Across the water, in the USA, this philosophy seems to have spawned a new moral climate. It is now deemed wrong to raise questions about the immoral and illegal things that the captain has been doing in his cabin, so long as he has kept the ship off the economic rocks. And, if the escapades and lifestyles of this country’s politicians are anything to go by, things are not much different here.

This latest ‘new morality’ simply affirms that there is no such thing as a binding moral code, especially if you want to impose it on me! On that basis Christianity, with its claims to be exclusive and universally valid, is simply not even worth considering.

Again, years ago when I was a teenager, I remember hearing my minister preach a sermon for which I would now give him very low marks if it were judged exegetically. It was on the text, ‘And there were also with Him other little ships’ (Mark 4:36). He proceeded to point out, in a quite memorable way, that those other ships suffered the dangers of the subsequent storm, and enjoyed the blessings of the great calm that followed. He illustrated his point by reference to the moral chaos that preceded the Methodist Revival, and the social and legislative improvements that followed that great work of God.

He should have found a better text to prove it, but he undoubtedly had a point! There is always a wider spin-off when God blesses or judges the church.

A cause for concern

A recent article in The Times illustrates what I am trying to say. ‘Is it’, asks the writer, ‘a new moral thing, or an old, that a lesbian couple practising self-insemination should, before breaking up their partnership, have had two DIY babies using a pickle jar and a syringe? Or that another similar couple should purchase the frozen sperm of a stranger via the Internet? And when, until now, would a distinguished surgeon, describing “the prospect of taking a dead person’s face and draping it over the skull of a living man or woman” declare … that “it is simply like changing the cloth of an armchair”?’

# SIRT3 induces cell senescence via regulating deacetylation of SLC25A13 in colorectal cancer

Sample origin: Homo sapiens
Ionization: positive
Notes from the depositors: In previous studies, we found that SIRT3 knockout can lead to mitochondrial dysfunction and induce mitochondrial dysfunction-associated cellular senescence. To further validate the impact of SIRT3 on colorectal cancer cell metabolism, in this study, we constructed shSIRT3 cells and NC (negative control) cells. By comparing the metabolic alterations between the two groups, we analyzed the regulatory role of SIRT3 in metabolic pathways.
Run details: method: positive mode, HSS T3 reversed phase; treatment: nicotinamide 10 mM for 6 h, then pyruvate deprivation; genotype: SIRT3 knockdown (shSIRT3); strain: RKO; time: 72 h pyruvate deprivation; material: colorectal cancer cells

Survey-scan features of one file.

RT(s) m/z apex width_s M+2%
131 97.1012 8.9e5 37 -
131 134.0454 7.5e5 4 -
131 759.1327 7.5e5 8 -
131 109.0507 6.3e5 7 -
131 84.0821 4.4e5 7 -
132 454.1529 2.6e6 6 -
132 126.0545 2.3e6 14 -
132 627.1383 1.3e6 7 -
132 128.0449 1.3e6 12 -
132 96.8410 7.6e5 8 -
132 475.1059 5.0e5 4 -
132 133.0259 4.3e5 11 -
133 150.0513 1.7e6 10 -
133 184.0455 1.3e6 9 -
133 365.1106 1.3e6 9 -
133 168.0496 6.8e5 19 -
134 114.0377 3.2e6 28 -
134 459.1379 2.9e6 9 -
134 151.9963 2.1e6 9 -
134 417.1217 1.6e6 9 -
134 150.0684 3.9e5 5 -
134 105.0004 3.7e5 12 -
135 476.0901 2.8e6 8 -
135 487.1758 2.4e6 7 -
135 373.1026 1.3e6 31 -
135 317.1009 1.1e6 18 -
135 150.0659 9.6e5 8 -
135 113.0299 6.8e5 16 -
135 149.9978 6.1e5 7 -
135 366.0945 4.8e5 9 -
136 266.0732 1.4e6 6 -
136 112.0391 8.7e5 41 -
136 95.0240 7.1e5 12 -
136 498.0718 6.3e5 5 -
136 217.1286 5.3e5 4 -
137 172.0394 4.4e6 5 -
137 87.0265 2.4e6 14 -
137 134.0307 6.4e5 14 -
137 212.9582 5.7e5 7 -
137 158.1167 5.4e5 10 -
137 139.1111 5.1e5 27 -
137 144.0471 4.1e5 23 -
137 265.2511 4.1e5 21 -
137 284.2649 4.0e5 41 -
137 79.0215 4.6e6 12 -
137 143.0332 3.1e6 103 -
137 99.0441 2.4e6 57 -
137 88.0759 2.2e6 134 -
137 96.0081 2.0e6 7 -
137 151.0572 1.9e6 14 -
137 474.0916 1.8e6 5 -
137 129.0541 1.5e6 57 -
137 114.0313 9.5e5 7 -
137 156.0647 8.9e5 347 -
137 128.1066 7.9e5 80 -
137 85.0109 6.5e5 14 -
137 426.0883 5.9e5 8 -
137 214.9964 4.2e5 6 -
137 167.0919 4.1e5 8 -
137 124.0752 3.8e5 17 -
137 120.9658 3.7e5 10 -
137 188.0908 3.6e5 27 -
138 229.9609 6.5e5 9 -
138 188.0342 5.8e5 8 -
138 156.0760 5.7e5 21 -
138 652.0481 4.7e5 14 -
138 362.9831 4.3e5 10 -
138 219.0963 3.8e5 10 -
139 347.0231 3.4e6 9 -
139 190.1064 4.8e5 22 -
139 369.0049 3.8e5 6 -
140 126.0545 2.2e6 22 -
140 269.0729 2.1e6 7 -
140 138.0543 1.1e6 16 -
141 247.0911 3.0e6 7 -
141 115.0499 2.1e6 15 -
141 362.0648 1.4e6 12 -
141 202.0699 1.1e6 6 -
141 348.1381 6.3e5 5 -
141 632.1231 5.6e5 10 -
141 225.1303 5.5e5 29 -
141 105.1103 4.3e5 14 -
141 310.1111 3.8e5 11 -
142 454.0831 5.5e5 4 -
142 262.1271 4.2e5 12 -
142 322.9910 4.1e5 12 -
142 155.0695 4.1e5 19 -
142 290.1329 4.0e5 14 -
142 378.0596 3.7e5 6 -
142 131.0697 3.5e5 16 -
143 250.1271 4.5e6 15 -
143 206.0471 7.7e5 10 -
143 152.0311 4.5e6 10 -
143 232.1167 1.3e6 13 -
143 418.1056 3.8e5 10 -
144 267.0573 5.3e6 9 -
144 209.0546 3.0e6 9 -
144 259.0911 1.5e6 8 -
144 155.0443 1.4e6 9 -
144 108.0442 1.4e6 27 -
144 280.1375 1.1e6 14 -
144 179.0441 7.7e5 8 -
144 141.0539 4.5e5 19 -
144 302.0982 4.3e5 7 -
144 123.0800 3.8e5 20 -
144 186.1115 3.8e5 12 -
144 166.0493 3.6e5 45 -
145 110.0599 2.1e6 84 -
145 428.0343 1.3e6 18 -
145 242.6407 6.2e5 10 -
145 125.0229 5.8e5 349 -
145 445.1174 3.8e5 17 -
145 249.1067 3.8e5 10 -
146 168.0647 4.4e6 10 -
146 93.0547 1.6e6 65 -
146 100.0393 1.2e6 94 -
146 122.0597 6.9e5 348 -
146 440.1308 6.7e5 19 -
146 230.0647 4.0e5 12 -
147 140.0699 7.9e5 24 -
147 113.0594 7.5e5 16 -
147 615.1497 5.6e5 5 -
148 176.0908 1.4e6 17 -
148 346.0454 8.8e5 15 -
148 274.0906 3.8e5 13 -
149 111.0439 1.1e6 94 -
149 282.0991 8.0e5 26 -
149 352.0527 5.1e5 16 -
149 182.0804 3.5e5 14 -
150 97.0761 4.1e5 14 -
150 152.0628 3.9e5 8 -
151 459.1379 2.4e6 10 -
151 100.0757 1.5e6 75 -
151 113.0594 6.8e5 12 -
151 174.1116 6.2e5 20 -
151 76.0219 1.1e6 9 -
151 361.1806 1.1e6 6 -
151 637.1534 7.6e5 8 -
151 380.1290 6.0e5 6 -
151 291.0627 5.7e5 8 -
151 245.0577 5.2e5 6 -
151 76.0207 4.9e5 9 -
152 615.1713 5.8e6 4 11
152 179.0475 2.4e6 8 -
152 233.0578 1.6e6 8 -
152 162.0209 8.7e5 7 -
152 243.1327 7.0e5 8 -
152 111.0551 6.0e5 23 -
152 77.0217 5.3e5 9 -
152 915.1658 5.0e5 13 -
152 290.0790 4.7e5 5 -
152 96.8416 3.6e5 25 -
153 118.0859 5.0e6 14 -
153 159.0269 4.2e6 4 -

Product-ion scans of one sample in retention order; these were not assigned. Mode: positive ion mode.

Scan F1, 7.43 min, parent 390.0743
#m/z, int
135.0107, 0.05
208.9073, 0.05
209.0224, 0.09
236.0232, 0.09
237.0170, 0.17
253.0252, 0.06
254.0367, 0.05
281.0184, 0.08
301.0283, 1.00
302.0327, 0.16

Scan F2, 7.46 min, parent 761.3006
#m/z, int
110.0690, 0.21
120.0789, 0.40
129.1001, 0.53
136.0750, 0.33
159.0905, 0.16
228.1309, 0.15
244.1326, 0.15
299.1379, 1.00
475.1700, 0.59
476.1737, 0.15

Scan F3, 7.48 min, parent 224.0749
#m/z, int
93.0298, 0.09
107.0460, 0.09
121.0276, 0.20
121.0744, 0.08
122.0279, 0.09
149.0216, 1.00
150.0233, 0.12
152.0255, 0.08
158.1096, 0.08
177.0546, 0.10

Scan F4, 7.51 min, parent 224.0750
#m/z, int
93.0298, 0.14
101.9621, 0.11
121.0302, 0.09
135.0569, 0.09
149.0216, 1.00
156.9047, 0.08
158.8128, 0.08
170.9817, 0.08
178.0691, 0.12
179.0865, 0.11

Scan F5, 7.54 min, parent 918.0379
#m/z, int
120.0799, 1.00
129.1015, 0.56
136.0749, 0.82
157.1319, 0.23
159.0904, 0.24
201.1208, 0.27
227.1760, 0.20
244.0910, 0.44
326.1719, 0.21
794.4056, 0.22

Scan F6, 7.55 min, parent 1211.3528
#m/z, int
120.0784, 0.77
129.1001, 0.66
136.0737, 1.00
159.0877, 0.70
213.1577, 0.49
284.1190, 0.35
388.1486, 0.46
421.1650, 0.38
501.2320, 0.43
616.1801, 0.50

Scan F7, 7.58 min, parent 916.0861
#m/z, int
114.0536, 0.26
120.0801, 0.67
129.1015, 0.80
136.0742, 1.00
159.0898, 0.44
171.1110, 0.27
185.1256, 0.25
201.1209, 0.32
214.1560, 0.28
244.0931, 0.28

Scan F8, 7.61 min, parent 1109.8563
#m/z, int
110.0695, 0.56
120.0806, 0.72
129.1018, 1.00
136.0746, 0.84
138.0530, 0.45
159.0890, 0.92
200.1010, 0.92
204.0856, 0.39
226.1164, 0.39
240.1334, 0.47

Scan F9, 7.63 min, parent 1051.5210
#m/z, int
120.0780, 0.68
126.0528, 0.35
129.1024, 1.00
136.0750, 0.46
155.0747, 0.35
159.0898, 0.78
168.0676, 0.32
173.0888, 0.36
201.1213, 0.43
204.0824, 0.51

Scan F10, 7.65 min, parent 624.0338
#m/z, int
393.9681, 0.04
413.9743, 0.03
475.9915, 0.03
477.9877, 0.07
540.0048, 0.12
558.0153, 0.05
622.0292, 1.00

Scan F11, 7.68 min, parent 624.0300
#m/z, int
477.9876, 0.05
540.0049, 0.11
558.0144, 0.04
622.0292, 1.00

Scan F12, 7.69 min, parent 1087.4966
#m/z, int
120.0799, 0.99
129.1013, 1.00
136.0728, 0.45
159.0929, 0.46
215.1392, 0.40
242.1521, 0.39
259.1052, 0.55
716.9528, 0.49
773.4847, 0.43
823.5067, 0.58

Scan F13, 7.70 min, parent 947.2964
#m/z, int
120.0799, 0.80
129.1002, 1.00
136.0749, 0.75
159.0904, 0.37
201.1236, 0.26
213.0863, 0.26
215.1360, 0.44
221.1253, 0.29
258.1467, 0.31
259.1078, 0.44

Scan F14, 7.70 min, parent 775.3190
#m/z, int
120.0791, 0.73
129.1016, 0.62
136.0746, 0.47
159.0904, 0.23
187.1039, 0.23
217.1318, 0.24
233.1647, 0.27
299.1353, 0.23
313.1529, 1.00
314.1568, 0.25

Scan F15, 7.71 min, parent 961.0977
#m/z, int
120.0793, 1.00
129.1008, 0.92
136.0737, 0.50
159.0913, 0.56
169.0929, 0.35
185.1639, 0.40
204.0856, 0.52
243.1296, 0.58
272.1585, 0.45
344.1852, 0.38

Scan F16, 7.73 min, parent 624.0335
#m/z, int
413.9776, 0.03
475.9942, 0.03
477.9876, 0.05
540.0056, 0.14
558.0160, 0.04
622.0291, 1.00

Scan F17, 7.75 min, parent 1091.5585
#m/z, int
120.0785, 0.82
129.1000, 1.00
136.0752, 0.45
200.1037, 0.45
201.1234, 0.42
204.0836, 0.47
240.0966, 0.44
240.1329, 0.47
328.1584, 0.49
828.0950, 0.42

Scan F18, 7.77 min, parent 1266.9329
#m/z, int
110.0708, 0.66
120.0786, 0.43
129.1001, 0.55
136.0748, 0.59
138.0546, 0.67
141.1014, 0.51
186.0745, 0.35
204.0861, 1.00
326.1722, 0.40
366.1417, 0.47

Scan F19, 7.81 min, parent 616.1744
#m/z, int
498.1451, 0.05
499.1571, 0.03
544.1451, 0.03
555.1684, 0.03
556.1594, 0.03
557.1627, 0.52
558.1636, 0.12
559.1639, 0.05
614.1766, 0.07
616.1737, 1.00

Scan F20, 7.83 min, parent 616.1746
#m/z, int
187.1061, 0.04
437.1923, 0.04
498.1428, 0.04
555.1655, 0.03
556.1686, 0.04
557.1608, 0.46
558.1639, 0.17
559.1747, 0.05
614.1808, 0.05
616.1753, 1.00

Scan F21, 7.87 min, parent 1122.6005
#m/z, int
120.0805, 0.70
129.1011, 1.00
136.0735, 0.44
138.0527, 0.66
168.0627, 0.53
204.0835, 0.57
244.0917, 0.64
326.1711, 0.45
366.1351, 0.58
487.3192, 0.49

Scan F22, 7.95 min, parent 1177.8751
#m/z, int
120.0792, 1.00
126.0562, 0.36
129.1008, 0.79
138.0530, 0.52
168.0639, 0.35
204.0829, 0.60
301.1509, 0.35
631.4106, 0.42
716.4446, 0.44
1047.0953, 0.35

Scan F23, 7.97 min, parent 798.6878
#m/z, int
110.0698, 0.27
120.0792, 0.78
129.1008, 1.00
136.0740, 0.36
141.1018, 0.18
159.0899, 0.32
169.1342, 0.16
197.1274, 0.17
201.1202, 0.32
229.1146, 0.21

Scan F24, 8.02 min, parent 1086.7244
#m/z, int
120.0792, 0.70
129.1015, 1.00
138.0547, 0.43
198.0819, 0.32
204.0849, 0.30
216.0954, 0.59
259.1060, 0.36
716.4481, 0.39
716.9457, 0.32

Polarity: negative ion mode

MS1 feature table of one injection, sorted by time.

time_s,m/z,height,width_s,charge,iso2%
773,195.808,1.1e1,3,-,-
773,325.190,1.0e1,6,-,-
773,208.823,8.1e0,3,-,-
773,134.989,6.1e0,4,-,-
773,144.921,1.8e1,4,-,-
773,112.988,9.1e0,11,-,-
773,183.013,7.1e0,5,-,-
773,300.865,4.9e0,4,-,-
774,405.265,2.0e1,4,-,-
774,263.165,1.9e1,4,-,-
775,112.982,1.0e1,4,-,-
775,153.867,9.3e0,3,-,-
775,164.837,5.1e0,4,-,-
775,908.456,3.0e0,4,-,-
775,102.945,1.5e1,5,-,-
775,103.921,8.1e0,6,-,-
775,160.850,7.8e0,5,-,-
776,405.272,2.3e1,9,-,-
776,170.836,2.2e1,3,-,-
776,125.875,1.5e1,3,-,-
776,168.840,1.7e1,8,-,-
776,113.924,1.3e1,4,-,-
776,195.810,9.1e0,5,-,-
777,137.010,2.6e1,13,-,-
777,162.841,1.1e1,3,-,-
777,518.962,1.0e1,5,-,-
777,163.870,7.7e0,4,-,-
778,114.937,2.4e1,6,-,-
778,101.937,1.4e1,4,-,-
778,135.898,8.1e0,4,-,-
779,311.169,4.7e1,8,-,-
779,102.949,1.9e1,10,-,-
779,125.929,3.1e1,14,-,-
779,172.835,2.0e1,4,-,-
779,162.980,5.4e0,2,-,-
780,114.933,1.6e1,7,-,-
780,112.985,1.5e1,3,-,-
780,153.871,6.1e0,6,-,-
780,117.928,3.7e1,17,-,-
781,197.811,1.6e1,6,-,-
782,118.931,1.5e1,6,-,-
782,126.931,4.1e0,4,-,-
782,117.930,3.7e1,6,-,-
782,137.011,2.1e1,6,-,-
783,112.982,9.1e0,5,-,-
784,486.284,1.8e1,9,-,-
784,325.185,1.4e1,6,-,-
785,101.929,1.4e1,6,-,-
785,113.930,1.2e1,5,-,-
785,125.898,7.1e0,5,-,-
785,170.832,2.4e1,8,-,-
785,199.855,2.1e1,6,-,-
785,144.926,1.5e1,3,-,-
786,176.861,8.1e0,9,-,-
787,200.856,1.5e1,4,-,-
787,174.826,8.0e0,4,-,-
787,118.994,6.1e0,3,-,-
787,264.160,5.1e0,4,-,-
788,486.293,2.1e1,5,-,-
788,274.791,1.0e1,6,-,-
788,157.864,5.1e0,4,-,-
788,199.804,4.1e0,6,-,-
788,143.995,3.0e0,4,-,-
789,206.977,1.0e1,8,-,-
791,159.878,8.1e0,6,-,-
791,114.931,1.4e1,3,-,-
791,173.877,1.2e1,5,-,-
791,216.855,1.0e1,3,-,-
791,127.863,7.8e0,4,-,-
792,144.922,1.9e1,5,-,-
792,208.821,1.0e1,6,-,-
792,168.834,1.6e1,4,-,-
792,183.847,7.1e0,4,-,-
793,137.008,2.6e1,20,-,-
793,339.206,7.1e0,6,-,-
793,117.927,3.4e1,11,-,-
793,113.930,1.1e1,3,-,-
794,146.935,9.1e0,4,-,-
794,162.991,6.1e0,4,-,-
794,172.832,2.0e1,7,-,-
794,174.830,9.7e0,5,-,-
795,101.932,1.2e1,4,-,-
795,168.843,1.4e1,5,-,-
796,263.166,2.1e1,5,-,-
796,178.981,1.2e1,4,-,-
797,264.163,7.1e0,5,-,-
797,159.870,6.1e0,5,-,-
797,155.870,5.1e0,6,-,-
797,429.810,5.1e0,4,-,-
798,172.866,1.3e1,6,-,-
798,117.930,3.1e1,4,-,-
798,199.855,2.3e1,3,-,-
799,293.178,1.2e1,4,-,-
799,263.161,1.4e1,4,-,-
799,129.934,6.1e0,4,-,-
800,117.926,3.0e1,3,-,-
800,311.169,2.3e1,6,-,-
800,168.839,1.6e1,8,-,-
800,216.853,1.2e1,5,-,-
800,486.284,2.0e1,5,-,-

The same writer went on, using data from the Office for National Statistics, to claim that ‘As early as the year 2000, nuclear families could be outnumbered by stepfamilies. By the year 2020, with present trends, one in three people in Britain will be living alone and most women will be single, only 48 per cent of them being wives as such. Married couples will be in a minority’. Yes, things are that bad – or they soon will be.

Nothing too hard for the Lord

But although there is cause for deep concern, there is no cause for panic. We have been here before – or at least some of our predecessors have. Our present situation is strangely akin to the lamentable state of affairs recorded in the Book of Judges when ‘there was no king in Israel [and] every man did that which was right in his own eyes’ (Judges 21:25).

God brought his people out of that dark epoch, largely through the ministry of the prophet Samuel. All Israel became aware ‘that Samuel was established to be a prophet of the LORD’ (1 Samuel 3:20).

Our God can do it again. Do we really believe that he is incapable of doing in our own land what history has seen him doing elsewhere, as men have brought the Word of God to hopelessly pagan situations and won the day? ‘Is anything too hard for the LORD?’ asked God of Abraham, when Sarah’s laughter betrayed her lack of faith (Genesis 18:14).

No, we are not to be daunted by the situation, but rather let it drive us to our knees before the same Lord. That means zero self- reliance and total God-dependence. Such a formula, coupled with obedience and faithfulness, spells blessing and victory.

We go in faith, our own great weakness feeling,

And needing more each day Thy grace to know

Yet from our hearts a song of triumph peeling:

We rest on Thee, and in Thy Name we go.

May God grant that we shall not merely sing these words, but act them out.

Graham was pastor at Emmanuel Evangelical Church, Newport. He also lectured at London Seminary. He passed away in 2013.